Fast forward to 2003 and now Stardock is an actual company that’s been around 10 years and I wrote the Windows version of Galactic Civilizations with two interns, Cari and Scott.
A couple years after that we made Galactic Civilizations II which had Cari, Scott, myself and added Paul for the art lead and Jesse for the graphics engineering lead as GalCiv II wasn’t sprite based.
Galactic Civilizations II came out in 2006. It holds up remarkably well. You can play it, today, on a 4K monitor and it still runs fine. Stardock in 2006’s main business was desktop enhancements — particularly UI enhancements, and we used our internal tech (DesktopX) to do the UI which is a big reason why that game holds up so well because it’s resolution-independent (i.e. it doesn’t “Scale” graphics up, it is just as sharp at 4K as ever).
The big thing about Galactic Civilizations II is that I played it 7 days a week. It wasn’t a product to me. It wasn’t a job for most of the team. We played it ourselves and if no one had bought the game, that was fine because we enjoyed playing the game.
Making my “ship” with the Locksteed N-1200 Stinger nuclear missile.

Invasions in GalCIv II
AI players could get pretty snarky

GalCiv II AI was really…really snarky.

GalCiv II (2006) had a resolution independent display engine even though, back then, that meant 1024×768. But you never know, maybe someday people would have higher resolutions so this was put in “just in case”.

What most people don’t realize is that if a Stardock game, particularly back then, sold 0 copies, it wouldn’t have mattered because Stardock’s main source of revenue was software. There’s a good chance that your PC, right now, has some piece of Stardock software on it somewhere in the bowels in some driver or some app. This meant that our games were made for ourselves to play.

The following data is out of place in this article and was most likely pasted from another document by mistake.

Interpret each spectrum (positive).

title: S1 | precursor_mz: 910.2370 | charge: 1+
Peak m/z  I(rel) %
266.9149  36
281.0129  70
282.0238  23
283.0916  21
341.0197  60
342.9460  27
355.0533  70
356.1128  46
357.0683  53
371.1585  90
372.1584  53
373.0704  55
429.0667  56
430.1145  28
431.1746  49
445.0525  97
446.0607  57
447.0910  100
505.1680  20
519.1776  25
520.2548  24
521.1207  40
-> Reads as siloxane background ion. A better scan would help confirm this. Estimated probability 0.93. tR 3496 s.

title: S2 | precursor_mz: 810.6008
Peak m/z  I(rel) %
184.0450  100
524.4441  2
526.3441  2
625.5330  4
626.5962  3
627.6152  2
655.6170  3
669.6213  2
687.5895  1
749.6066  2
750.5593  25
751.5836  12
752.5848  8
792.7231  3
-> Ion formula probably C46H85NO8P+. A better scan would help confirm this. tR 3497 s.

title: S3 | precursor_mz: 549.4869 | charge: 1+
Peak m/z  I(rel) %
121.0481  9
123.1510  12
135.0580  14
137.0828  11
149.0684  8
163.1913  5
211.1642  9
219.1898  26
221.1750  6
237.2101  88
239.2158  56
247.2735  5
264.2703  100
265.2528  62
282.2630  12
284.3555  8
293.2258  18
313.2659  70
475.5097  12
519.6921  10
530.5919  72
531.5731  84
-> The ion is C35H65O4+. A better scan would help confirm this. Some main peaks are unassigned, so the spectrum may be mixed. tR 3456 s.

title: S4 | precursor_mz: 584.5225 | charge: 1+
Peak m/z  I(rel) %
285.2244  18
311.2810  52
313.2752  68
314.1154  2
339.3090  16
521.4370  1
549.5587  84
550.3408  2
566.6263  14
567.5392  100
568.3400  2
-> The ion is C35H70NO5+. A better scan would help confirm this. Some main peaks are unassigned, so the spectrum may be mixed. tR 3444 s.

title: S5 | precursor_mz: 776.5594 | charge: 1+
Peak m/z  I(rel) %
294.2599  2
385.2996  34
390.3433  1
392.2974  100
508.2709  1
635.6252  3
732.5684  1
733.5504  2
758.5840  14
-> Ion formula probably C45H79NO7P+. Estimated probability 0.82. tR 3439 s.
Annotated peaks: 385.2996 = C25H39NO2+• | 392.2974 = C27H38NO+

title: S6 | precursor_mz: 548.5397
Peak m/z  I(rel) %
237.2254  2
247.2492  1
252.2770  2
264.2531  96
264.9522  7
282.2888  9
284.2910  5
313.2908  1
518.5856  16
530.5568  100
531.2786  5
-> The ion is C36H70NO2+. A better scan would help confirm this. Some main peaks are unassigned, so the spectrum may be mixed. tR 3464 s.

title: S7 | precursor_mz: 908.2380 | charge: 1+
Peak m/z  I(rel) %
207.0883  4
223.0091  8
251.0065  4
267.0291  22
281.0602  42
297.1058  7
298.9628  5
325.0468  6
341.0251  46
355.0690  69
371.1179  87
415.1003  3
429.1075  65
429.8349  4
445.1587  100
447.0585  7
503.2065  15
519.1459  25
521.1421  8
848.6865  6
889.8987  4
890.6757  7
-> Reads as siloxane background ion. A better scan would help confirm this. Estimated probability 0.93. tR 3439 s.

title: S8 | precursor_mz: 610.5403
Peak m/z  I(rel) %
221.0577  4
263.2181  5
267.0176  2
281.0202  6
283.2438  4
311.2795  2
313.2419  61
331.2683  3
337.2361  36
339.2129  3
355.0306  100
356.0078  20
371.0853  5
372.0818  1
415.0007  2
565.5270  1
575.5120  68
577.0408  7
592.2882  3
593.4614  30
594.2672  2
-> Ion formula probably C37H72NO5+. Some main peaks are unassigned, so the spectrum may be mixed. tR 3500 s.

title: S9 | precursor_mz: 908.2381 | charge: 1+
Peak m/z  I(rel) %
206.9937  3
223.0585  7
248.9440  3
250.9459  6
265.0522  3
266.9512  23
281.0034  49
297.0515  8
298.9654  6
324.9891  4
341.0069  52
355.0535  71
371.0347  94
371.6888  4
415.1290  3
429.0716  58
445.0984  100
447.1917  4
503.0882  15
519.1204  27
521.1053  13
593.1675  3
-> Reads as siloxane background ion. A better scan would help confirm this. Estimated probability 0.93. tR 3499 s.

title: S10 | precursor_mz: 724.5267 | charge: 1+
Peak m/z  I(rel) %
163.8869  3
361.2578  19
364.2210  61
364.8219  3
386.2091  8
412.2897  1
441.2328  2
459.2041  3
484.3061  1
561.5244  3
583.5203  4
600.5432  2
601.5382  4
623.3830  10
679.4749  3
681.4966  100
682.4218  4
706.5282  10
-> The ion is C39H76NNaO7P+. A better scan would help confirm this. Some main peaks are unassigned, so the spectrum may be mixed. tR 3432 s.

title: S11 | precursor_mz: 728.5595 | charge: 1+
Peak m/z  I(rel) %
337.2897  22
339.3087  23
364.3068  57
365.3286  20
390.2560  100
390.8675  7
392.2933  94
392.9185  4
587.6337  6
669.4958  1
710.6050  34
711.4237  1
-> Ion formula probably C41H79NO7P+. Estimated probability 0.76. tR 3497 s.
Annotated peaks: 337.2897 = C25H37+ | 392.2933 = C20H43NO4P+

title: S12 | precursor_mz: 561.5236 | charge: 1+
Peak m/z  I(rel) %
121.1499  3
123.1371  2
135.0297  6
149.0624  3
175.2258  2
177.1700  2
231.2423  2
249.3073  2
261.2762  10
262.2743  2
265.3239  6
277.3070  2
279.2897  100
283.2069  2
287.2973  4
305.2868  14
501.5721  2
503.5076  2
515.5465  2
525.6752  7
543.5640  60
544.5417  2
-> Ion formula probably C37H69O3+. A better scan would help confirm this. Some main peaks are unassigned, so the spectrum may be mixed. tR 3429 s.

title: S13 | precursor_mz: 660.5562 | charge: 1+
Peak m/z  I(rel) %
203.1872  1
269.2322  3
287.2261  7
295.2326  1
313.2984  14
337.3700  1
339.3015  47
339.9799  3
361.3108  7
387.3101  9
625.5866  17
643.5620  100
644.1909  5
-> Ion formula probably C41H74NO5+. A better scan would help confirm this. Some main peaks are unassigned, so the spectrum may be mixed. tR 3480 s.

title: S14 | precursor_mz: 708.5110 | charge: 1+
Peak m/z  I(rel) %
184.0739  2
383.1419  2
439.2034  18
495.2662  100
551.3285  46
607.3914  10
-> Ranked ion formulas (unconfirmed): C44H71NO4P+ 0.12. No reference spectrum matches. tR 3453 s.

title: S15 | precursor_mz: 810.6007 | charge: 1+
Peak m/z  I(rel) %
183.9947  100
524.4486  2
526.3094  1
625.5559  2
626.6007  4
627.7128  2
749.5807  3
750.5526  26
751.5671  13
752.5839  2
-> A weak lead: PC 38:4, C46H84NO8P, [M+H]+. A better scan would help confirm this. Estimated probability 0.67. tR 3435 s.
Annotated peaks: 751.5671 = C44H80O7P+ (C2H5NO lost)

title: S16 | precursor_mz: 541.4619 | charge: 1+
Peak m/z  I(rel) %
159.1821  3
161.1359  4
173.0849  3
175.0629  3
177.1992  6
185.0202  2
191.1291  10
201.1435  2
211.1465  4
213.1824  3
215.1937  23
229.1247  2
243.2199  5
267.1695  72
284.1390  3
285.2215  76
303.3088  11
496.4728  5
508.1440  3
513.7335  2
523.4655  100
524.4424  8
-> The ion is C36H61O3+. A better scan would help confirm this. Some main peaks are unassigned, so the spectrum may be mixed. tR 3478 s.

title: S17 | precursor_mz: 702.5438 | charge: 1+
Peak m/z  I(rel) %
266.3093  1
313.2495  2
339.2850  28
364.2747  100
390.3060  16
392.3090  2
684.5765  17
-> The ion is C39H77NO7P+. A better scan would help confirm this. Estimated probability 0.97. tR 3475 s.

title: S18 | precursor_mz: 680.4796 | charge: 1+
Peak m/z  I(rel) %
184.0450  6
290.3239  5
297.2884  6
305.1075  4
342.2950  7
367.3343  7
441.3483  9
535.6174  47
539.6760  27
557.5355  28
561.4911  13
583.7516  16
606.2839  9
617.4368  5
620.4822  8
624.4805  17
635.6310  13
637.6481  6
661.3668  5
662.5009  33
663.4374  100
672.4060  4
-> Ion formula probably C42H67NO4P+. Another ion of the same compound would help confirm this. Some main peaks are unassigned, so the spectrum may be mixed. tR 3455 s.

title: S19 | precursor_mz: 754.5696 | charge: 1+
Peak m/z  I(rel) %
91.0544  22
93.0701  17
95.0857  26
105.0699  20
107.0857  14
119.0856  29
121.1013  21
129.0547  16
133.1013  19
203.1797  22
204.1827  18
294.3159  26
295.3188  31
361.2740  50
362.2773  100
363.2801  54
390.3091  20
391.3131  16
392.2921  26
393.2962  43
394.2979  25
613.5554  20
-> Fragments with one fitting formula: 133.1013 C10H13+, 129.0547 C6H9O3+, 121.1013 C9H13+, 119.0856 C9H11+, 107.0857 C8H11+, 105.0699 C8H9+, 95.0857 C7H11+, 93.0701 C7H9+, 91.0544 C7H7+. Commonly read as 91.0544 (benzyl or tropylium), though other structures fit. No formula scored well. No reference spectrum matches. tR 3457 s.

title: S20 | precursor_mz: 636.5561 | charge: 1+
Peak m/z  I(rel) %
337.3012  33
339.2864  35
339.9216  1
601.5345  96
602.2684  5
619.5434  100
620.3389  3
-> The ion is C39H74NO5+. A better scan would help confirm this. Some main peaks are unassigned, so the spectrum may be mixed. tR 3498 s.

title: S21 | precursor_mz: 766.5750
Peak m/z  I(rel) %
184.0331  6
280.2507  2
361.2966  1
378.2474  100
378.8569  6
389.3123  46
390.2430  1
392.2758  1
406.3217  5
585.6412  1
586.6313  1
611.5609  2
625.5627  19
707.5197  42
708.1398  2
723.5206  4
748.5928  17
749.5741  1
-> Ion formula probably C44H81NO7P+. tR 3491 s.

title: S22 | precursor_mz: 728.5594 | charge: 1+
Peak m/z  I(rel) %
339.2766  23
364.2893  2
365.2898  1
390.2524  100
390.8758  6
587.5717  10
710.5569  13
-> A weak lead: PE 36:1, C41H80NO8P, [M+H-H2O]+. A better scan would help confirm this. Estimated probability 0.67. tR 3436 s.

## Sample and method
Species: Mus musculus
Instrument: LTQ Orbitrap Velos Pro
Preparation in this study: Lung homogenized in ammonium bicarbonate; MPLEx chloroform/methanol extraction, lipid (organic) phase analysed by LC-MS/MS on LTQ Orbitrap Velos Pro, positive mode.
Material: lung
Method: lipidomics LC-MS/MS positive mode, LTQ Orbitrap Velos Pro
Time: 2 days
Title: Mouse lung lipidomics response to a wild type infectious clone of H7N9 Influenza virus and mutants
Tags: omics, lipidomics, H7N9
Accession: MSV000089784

Elemental: War of Magic & Impulse​

This is the game that changed Stardock as a company. It started just like GalCiv II. We were making this game for ourselves. We developed an ambition engine for it so that we could fit what amounted to an 8GB game into a 32bit (2GB for Windows) game.
However, we had two things happen during its development that changed the company.
First, there was Demigod. This was a game we published for Gas Powered Games. During the end of its development, it was clear we’d need to take over the multiplayer part of the game. So I had to assign my best developer from Elemental to develop the multiplayer for Demigod — at the 11th hour. That was Cari. And as amazing as she is, this was a tall task. I even had to move Jesse off of Elemental to Demigod to help get it to work.
Demigod: The first commercial stand-alone MOBA.